Erik Kreps, financial specialist senior with the Institute for Social Research’s Survey Research Center, warned wife Sandy to be cautious.
The Brighton couple already had four biological children ranging from 8 to 16. They also had two children, 5 and 7, adopted in the United States. Then on an adoption blog, Sandy spotted 3-year-old Darren, who lived in a Chinese orphanage.
He was 3, with short-cropped hair and a serious gaze. He also had heart defects that could kill him if he didn’t get the right operation. The couple found the average Chinese adoption runs $30,000. Paperwork requirements were crushing.
Fast forward to Darren Kreps holding up a small flowered purse stuffed with coins. “Mama! Too heavy!” he shouts, then tosses the purse into the air. Just months earlier, doctors operated to correct a jumble of heart defects. Now, Darren looks healthy and speaks English in complete sentences. When the purse hits the ground with an explosion of coins, Darren looks surprised, then cracks up laughing.
That sense of humor is something he shares with his new dad.
Erik Kreps recalls the days when he played on alma matter Concordia University’s losing basketball squad. “We had a relentlessly positive coach. After one season he offered this encouragement: ‘Let me tell you something, you guys might just be 2-26, but you’re the best 2-26 team I’ve ever been associated with!’”
While Kreps still laughs about that, there’s a lesson that lingers. “In virtually any situation we can find something to complain about and something to be grateful for — which are we going to choose?” he says.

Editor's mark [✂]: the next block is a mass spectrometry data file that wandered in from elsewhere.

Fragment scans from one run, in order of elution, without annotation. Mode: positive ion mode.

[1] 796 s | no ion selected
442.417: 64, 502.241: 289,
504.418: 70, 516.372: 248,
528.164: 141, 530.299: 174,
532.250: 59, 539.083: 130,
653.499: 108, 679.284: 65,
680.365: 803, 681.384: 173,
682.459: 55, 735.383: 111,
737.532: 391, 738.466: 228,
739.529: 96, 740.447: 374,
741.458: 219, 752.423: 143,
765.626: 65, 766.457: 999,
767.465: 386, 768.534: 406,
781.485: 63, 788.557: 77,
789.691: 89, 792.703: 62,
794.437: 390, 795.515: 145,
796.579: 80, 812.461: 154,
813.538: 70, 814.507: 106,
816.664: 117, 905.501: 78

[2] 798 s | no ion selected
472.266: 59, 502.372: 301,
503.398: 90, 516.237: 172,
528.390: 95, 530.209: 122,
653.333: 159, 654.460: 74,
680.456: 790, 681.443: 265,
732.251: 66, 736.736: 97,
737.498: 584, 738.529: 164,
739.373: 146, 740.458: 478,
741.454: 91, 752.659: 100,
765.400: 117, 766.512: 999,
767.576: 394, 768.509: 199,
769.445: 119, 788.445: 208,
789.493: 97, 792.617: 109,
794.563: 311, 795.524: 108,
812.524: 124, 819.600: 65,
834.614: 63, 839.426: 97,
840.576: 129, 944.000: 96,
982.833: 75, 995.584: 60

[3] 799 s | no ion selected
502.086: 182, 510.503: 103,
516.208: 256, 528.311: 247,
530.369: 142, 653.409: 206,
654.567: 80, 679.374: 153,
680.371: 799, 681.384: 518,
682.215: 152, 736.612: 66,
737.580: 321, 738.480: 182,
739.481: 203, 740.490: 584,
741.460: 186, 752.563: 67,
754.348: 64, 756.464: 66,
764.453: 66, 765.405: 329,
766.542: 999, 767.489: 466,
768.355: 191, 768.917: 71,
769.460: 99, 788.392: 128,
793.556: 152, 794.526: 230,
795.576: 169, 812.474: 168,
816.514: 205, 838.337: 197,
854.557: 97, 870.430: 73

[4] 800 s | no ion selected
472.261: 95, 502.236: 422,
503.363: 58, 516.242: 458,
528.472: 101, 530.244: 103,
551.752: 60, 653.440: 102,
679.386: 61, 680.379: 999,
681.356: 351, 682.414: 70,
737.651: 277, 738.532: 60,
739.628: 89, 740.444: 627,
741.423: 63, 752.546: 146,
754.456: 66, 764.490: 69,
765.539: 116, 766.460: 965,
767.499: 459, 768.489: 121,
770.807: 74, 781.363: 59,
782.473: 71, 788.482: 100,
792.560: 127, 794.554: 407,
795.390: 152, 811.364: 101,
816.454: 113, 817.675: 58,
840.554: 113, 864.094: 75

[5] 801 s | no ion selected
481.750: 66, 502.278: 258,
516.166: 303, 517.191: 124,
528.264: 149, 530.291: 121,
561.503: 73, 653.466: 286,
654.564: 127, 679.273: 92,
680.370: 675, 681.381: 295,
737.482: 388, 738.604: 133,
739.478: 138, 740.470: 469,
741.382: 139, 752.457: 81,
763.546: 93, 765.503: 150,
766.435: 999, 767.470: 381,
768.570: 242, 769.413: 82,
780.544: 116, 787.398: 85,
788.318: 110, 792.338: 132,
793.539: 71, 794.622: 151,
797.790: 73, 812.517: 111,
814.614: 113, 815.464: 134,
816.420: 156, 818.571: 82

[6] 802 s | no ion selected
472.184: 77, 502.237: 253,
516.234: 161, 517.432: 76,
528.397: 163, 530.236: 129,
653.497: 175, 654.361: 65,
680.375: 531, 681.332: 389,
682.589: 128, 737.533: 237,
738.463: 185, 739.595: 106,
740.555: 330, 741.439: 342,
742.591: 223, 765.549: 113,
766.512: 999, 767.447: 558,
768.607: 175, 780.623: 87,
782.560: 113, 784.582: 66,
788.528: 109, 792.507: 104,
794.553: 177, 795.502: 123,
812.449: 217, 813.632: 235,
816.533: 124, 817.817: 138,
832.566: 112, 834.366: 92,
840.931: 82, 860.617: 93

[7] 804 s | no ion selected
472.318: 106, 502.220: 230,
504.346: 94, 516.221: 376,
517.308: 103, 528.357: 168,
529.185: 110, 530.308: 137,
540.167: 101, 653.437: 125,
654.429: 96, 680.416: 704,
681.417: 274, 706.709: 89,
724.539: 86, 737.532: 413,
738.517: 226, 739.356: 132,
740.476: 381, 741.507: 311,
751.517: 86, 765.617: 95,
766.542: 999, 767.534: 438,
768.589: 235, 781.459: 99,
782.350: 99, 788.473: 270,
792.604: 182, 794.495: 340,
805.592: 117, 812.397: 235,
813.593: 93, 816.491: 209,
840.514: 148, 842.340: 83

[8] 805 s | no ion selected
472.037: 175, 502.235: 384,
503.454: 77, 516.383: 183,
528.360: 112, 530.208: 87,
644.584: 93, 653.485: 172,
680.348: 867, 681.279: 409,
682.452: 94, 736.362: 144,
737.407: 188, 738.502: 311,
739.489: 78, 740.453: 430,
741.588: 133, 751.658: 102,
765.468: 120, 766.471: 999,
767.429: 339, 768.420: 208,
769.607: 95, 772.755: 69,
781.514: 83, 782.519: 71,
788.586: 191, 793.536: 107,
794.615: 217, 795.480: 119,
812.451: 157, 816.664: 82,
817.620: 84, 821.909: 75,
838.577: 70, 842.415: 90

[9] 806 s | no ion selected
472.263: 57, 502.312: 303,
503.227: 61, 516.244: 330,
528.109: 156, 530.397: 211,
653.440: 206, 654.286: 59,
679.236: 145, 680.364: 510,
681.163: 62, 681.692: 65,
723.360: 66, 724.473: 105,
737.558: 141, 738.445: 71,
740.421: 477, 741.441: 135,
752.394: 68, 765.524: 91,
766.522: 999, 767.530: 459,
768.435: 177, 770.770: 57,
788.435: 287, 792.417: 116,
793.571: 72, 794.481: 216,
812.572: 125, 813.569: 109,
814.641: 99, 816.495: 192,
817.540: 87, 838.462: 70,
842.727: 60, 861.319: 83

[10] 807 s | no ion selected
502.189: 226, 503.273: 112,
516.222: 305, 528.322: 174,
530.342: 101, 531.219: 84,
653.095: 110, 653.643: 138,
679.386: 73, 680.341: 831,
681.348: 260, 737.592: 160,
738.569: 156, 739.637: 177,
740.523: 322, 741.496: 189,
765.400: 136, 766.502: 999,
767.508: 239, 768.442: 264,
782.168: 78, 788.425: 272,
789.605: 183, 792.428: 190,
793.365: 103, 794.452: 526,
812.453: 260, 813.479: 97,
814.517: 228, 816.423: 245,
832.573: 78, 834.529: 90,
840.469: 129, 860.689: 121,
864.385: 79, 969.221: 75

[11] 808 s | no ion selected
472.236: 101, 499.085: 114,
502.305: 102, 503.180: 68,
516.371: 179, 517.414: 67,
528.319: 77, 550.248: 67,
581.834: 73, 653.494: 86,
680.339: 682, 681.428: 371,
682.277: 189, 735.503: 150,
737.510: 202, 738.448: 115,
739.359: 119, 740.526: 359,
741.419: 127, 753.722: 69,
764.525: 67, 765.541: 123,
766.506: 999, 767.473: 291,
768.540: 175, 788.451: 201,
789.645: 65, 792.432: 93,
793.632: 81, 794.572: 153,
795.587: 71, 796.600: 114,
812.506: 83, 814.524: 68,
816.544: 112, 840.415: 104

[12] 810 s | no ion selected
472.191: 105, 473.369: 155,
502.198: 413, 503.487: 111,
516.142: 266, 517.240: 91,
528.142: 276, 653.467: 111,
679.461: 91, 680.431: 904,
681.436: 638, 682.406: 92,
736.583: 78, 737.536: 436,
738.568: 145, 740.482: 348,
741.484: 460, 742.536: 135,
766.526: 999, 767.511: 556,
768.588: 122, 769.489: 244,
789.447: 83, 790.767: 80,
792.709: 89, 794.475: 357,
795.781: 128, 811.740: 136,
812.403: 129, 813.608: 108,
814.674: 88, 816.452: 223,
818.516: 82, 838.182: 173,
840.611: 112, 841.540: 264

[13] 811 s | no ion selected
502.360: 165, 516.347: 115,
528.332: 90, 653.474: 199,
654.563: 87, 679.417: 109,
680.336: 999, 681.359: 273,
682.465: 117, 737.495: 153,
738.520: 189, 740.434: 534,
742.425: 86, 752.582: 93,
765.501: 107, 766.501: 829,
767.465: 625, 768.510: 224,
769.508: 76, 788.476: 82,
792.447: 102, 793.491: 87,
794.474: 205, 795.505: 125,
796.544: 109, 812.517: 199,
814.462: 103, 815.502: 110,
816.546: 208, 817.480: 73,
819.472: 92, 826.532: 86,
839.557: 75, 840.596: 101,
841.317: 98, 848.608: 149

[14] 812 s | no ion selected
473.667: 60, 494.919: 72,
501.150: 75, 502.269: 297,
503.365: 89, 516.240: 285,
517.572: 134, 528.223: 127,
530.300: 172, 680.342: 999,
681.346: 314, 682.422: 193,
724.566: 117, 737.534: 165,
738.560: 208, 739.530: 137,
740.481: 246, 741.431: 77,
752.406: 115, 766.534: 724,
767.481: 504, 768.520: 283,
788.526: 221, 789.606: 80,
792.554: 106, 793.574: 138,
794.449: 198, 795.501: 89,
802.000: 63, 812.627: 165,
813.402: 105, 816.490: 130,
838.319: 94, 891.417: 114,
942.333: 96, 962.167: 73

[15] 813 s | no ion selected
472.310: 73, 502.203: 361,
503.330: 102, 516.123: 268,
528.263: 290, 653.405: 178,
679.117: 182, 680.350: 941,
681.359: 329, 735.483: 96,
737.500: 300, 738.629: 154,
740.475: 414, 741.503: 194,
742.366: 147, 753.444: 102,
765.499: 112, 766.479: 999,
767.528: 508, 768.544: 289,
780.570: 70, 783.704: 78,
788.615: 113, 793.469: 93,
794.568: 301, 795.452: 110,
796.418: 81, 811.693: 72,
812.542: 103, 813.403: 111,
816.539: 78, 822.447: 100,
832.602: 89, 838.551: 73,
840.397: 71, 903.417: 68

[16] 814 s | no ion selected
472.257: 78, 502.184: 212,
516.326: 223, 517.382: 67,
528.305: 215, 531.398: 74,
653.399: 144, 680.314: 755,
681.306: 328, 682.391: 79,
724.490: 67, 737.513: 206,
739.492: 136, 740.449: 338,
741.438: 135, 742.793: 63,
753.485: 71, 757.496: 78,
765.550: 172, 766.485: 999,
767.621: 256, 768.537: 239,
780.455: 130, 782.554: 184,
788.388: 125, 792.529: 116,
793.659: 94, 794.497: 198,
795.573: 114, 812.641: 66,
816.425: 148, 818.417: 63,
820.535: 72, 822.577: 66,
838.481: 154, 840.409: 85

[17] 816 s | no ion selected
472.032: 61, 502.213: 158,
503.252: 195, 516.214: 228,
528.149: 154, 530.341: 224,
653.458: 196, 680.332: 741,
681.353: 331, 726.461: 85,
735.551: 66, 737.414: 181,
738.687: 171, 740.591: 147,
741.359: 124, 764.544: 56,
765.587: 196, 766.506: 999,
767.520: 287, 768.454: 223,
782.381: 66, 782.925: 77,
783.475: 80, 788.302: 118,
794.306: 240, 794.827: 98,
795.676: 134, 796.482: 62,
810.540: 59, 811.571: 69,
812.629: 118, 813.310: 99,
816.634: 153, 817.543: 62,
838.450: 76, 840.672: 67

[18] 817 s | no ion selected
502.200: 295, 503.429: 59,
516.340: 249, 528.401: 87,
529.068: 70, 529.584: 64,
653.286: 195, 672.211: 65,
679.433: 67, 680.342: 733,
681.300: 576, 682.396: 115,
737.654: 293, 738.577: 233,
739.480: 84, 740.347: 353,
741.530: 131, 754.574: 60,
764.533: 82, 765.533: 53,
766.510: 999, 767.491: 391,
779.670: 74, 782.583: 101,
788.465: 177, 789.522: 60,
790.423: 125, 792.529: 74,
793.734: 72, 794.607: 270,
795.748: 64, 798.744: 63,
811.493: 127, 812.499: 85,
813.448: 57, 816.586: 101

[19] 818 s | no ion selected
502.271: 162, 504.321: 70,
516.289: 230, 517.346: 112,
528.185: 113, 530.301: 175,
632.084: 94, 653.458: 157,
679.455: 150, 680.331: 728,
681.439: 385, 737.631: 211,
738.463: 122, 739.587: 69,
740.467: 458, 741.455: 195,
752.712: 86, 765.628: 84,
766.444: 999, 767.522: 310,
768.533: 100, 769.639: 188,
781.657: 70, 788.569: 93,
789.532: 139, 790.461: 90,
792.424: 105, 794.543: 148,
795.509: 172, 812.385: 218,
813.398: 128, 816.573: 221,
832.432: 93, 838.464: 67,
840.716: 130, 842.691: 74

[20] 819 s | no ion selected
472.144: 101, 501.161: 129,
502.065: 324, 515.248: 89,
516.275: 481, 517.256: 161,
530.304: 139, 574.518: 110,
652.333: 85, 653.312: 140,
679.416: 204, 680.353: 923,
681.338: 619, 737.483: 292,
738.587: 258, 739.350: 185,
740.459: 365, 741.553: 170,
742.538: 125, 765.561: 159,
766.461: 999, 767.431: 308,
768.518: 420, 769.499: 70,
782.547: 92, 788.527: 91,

After working for a spell at Borders Group headquarters, Kreps joined the Survey Research Center as an accountant in February 2001. Among roles at the SRC, he served six years on the Director’s Advisory Committee on Diversity. He recalls a quote from Bob Groves, former SRC director and director of the U.S. Census Bureau: “Diversity is our life’s blood.” He was speaking of the SRC and the field of social science, Kreps recalls. “As an organization that attempts to inform society about itself, an important way to achieve that is by striving for a culture of diversity internally that’s reflective of the world around us,” Kreps says.
Kreps supports the center’s efforts through analyzing, monitoring and reporting on accounting and budget activity. He finds job satisfaction through interaction with his co-workers. “The institute is full of kind, interesting, and wonderful people, and it’s a pleasure to know them,” he says.
On occasion, Kreps exercises his sense of humor by drawing cartoons to illustrate stories on ISR research findings for publications, “possibly because accountants are widely renowned for their slick humor and wild living,” he jokes. Kreps even did one for the Michigan Retirement Research Center: “I’m not sure it turned out all that humorous, but it did have to be authorized by the Social Security Administration, so I got the biggest kick out of having a cartoon that was federally approved.”
Kreps says his job and career goal is “To keep trying to get better and better at serving the people I’m blessed to share the days with.”
In days and months to come, Darren will need more surgeries to fully recover from his heart issues. He pulls up his shirt to reveal a chest scar, and when someone says “hen piaoliang” — Chinese for “very pretty” — he laughs loudly. For now, he is off all medications.
“We can’t get enough of his laughing,” Sandy Kreps says. “It’s so good for the heart.”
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Erik Kreps, financial specialist senior, Institute for Social Research, on remaining positive: “In virtually any situation we can find something to complain about and something to be grateful for — which are we going to choose?”
Annual Employee Art Exhibition, 8 a.m.-8 p.m. through Oct. 7, Gifts of Art Gallery, Taubman Health Center South Lobby, Floor 1.